If safe to say that when were younger, we'd crank up the music in our rooms, grab a hairbrush, and sing to our fave tunes 'til our heart's content.
It was one of the best things to do, and we even sometimes found ourselves looking into our mirrors and pretending we were on a stage singing to a massive audience.
Well, now there's an app for doing just that – and it's actually making kids famous.
Musical.ly lets users create short videos where they can lip-sync, dance or even just mess around to the sound of their favourite tunes or movie scenes, and then upload their videos to an Instagram-like feed.
The social media site has exploded in the UK and people are even getting noticed abroad for their video clips.
Essex-based Amelia Gething, 17, told The Guardian that when she was on holiday with her family this summer, a woman came up to her and asked, "Are you on Musical.ly? My daughters recognised you but they're too shy to say hello."
Amelia's videos have earned her 600,000 followers on the app and her Instagram followers have gone up from 700 to more than 90,000.
But one of the most interesting facts is the age of its users.
Like a lot of social networks, it states in its terms of service that users must be over 13-years-old to use the app. However, it doesn't collect any age information when signing up, and therefore is widely used by younger children.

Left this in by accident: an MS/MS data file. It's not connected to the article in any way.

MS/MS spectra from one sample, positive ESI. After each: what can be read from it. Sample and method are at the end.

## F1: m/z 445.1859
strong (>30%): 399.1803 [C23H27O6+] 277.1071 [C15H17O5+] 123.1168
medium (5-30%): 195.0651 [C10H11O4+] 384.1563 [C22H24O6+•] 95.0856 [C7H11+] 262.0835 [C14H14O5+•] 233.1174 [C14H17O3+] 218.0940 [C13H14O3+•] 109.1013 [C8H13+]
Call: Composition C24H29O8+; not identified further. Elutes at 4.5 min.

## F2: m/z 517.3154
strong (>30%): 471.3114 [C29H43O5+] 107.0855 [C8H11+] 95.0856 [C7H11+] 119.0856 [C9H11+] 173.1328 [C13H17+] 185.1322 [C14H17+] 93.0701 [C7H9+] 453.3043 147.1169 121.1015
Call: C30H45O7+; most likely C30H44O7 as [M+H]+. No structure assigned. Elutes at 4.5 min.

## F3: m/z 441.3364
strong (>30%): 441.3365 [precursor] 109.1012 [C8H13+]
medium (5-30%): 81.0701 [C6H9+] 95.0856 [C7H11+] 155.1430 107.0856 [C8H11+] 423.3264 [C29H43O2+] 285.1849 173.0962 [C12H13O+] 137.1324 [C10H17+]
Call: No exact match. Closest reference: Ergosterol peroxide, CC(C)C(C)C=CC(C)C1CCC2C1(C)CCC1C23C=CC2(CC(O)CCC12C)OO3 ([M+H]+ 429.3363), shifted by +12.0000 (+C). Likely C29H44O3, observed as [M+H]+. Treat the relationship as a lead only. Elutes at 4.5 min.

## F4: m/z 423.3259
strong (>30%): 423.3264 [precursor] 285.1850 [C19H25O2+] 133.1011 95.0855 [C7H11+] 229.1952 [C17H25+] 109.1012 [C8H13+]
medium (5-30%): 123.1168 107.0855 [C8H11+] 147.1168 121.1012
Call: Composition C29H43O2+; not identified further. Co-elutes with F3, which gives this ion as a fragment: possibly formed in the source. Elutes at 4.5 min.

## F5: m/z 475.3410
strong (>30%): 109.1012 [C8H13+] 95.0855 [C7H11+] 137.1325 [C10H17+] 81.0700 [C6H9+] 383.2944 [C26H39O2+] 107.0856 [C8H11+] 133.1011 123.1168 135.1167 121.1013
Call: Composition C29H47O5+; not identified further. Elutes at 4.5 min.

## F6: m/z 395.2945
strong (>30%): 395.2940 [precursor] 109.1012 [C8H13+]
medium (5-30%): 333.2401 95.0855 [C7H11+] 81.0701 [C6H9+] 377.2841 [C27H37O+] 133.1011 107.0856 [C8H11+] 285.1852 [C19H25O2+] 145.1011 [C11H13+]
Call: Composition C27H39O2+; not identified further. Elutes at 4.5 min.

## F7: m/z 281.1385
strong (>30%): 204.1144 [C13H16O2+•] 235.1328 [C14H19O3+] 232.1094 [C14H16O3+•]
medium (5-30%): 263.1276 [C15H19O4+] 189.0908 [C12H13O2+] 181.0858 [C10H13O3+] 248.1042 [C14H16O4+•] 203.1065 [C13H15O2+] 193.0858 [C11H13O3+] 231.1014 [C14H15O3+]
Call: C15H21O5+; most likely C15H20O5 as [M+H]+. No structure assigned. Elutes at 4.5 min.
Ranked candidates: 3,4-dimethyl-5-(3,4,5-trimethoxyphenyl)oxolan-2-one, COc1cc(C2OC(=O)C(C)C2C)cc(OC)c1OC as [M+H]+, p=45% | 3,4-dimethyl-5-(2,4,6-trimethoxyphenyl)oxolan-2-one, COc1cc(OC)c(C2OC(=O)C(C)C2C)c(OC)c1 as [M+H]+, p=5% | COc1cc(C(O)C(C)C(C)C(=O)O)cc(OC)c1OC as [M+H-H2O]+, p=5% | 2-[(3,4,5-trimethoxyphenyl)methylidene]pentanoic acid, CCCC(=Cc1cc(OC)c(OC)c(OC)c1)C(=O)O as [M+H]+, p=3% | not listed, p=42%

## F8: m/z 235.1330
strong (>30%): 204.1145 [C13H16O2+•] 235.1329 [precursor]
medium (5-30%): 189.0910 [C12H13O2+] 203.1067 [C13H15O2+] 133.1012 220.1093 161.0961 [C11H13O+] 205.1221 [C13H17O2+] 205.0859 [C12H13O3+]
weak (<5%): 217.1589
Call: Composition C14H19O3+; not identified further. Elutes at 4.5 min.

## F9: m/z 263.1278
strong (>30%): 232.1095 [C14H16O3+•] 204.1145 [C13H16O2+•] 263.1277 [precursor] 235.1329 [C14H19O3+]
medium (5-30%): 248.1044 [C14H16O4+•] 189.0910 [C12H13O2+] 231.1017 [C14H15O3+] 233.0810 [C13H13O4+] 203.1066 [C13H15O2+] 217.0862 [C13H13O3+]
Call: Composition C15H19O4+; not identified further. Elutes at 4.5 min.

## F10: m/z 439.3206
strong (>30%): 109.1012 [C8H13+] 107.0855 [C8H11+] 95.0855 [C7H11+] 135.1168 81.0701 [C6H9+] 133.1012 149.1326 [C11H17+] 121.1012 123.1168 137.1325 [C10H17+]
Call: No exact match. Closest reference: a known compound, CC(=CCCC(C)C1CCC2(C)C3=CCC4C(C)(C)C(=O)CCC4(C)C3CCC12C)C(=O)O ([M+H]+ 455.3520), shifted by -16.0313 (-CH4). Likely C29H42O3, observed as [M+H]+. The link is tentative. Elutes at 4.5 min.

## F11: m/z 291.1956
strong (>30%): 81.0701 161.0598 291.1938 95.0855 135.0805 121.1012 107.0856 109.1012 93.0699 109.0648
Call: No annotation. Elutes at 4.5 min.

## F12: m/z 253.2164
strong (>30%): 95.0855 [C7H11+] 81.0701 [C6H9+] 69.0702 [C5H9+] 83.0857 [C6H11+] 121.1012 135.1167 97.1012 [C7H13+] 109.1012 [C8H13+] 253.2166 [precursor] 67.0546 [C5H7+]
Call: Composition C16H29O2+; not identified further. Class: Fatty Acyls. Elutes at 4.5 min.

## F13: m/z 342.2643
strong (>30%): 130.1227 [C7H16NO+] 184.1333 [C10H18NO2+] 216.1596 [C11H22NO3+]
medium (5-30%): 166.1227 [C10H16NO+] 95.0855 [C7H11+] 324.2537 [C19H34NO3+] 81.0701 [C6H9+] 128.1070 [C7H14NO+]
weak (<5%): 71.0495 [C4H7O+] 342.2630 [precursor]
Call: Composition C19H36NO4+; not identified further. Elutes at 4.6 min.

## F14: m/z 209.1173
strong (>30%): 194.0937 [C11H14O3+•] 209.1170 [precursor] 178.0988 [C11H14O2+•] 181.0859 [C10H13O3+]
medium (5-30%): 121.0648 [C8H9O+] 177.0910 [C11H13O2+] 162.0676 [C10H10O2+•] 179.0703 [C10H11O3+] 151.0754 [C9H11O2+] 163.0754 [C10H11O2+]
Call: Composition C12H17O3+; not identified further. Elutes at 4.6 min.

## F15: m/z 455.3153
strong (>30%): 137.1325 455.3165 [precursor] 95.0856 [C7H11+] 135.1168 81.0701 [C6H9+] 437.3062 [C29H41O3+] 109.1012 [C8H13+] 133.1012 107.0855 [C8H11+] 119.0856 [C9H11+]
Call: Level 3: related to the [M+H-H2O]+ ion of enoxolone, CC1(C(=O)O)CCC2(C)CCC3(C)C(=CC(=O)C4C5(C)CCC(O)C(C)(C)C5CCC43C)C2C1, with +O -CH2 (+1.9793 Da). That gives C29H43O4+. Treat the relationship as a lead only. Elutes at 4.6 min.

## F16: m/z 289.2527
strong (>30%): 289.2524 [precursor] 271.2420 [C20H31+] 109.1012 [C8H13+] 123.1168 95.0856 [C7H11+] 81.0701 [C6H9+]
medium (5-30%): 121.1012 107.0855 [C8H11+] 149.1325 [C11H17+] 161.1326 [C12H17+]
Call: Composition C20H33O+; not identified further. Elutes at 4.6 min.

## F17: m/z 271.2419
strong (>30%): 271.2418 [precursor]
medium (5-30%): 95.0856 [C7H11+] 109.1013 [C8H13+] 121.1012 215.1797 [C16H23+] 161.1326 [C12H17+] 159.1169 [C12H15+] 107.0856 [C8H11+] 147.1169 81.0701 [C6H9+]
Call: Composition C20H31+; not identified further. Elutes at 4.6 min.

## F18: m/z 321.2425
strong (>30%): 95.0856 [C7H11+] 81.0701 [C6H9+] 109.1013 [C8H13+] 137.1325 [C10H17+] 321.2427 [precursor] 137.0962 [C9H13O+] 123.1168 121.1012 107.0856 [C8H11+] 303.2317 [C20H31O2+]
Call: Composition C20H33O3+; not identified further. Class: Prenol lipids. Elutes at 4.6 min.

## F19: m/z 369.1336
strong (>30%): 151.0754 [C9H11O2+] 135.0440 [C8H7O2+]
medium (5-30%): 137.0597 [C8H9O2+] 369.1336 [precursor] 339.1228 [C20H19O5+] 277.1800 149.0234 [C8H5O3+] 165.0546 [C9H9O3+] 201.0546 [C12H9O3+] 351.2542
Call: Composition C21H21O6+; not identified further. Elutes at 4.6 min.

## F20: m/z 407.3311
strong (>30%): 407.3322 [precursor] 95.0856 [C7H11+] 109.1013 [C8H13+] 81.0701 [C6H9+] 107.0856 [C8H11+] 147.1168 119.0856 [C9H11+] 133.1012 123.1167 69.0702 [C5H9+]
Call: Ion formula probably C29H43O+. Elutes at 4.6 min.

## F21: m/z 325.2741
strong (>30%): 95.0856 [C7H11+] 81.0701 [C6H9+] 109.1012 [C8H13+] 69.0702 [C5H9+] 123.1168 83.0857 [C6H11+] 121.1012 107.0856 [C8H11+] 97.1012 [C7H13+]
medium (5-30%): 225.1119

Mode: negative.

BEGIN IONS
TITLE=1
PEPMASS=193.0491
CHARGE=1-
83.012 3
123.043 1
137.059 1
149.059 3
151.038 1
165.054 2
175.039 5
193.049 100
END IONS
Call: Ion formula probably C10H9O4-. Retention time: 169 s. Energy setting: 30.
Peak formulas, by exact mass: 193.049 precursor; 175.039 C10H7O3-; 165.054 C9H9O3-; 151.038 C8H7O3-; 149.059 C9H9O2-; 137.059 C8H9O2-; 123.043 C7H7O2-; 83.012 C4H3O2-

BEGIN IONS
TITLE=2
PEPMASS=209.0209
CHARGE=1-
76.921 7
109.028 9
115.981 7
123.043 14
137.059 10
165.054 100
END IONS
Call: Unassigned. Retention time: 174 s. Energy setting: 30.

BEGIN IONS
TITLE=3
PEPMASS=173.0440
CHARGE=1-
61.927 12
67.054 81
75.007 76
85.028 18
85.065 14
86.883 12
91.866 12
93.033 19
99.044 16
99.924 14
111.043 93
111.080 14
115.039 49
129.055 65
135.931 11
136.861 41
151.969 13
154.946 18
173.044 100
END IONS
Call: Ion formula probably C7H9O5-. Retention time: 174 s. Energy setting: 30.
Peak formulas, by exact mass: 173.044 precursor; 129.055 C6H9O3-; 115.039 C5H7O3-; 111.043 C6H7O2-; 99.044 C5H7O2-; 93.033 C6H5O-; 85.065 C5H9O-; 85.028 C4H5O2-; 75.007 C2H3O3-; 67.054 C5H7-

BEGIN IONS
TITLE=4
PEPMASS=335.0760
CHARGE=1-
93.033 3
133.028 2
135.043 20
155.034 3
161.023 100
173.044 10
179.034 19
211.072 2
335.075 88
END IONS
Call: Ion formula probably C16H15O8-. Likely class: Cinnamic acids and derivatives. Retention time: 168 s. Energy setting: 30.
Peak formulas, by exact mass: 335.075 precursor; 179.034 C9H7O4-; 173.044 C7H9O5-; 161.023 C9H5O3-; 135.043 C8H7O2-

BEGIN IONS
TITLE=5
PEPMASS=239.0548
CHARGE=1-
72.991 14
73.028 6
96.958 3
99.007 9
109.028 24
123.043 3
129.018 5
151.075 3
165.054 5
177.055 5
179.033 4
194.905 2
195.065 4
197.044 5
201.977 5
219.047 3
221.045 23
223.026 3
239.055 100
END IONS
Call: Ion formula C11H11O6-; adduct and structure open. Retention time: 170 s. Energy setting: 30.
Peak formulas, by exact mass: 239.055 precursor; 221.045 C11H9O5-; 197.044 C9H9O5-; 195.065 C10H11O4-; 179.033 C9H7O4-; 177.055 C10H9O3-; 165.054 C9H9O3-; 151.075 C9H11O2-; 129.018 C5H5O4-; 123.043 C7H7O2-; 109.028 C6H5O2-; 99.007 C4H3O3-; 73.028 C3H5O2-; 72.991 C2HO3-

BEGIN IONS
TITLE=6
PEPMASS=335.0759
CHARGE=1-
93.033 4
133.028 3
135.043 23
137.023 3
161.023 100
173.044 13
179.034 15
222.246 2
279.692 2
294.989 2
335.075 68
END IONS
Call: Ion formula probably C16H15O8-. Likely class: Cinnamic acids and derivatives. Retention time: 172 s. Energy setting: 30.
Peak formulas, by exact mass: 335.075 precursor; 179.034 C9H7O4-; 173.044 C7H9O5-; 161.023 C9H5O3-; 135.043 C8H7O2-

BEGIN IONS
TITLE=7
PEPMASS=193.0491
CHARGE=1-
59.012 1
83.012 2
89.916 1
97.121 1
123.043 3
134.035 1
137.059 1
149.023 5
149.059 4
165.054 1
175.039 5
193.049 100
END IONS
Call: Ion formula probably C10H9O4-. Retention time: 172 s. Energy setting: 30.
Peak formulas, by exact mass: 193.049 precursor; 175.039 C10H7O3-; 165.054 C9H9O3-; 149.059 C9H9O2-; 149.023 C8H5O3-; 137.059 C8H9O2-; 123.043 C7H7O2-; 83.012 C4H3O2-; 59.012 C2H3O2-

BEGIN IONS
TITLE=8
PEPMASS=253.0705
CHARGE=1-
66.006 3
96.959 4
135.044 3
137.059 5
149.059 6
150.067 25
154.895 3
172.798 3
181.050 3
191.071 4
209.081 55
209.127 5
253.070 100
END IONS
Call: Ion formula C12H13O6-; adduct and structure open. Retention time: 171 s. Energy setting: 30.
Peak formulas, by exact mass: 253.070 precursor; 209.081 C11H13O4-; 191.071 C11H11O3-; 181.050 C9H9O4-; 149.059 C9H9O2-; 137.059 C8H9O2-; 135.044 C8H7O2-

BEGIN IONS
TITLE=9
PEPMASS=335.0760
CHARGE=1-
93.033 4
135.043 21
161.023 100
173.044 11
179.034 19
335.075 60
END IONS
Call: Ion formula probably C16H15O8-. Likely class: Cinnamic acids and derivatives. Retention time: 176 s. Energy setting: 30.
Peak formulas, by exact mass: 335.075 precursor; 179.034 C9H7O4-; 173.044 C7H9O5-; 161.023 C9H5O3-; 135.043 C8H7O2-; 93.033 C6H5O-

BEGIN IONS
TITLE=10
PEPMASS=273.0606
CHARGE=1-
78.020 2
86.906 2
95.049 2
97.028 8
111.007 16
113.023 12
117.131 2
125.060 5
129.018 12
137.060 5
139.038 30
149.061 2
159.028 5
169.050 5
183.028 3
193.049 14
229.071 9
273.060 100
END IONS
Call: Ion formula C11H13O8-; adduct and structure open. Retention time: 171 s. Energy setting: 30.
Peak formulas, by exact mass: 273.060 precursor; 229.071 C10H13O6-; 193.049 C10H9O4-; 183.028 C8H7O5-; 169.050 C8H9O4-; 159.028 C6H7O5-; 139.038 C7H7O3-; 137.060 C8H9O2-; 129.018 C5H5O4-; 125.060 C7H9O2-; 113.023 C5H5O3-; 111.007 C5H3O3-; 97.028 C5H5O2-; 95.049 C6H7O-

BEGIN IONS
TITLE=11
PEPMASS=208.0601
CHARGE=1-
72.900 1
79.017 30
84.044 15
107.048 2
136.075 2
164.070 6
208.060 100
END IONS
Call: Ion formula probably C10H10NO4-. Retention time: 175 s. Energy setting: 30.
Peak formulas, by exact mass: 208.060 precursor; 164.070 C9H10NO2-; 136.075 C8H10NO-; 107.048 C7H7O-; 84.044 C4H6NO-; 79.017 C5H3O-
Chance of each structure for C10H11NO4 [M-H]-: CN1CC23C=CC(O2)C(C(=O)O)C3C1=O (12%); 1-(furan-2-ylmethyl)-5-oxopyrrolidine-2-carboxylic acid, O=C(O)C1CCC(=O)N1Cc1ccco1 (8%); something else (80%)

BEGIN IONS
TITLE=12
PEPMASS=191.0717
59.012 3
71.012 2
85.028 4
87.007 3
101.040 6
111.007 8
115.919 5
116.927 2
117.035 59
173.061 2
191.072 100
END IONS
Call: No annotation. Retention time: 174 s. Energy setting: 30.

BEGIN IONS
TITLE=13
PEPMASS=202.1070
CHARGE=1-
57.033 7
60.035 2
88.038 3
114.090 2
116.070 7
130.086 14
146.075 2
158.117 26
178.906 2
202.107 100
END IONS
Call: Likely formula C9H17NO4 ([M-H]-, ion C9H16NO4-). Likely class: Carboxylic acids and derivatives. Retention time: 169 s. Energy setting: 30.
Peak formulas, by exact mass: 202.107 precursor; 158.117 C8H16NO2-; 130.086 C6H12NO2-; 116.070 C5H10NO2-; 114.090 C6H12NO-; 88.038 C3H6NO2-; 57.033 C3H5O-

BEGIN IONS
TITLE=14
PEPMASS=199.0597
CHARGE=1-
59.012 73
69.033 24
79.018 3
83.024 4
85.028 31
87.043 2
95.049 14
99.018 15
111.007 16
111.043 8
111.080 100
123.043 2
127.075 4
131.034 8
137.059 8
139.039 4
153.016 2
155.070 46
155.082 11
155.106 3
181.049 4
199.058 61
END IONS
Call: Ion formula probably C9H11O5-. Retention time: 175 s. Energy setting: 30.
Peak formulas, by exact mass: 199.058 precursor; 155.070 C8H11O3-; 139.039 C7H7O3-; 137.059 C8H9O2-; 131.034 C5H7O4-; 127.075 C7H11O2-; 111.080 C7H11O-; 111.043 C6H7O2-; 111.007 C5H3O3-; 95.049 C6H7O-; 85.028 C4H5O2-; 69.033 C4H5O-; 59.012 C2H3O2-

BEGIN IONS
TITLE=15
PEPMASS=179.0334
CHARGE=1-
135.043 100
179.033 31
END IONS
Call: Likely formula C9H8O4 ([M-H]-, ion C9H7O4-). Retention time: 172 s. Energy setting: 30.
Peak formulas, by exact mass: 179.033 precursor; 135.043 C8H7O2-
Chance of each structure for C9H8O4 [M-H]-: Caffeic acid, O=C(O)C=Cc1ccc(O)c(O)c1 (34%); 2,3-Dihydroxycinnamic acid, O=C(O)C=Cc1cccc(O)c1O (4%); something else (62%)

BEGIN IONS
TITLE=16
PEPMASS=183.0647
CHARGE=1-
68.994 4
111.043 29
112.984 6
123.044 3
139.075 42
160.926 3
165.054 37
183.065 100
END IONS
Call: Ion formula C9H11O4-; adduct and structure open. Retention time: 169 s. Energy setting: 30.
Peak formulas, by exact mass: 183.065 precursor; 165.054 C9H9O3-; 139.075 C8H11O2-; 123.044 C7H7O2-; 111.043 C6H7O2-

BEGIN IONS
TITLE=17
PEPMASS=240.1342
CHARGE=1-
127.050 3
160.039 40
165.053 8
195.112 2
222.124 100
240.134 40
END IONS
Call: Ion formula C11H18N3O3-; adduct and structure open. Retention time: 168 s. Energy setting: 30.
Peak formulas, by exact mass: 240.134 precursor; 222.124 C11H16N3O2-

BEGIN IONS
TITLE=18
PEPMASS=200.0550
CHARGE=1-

"There is no question [it's] the youngest social network we've ever seen," Gary Vaynerchuk, the chief executive of of VaynerMedia told the NY Times.
"I would say that Snapchat and Instagram, they skew a little bit young, but Musical.ly, you're talking about [primary school] grade."
However, the president of the social media site, Alex Hofmann, said that they try to be mindful of its popularity with younger users.
"One of the differences to other apps is that we don't only talk to the musers (Musical.ly's users), we talk to the parents," he said.
Alex said that he keeps a close counsel with a few dozen of the site's top users and their families and frequently asks for feedback from both parents and kids alike.
The company's support page also contains an entire section directed to parents if you're worried about what your child is up to.
Do you know if your child uses Musical.ly? And would you be happy if they did? Or are you totally against it?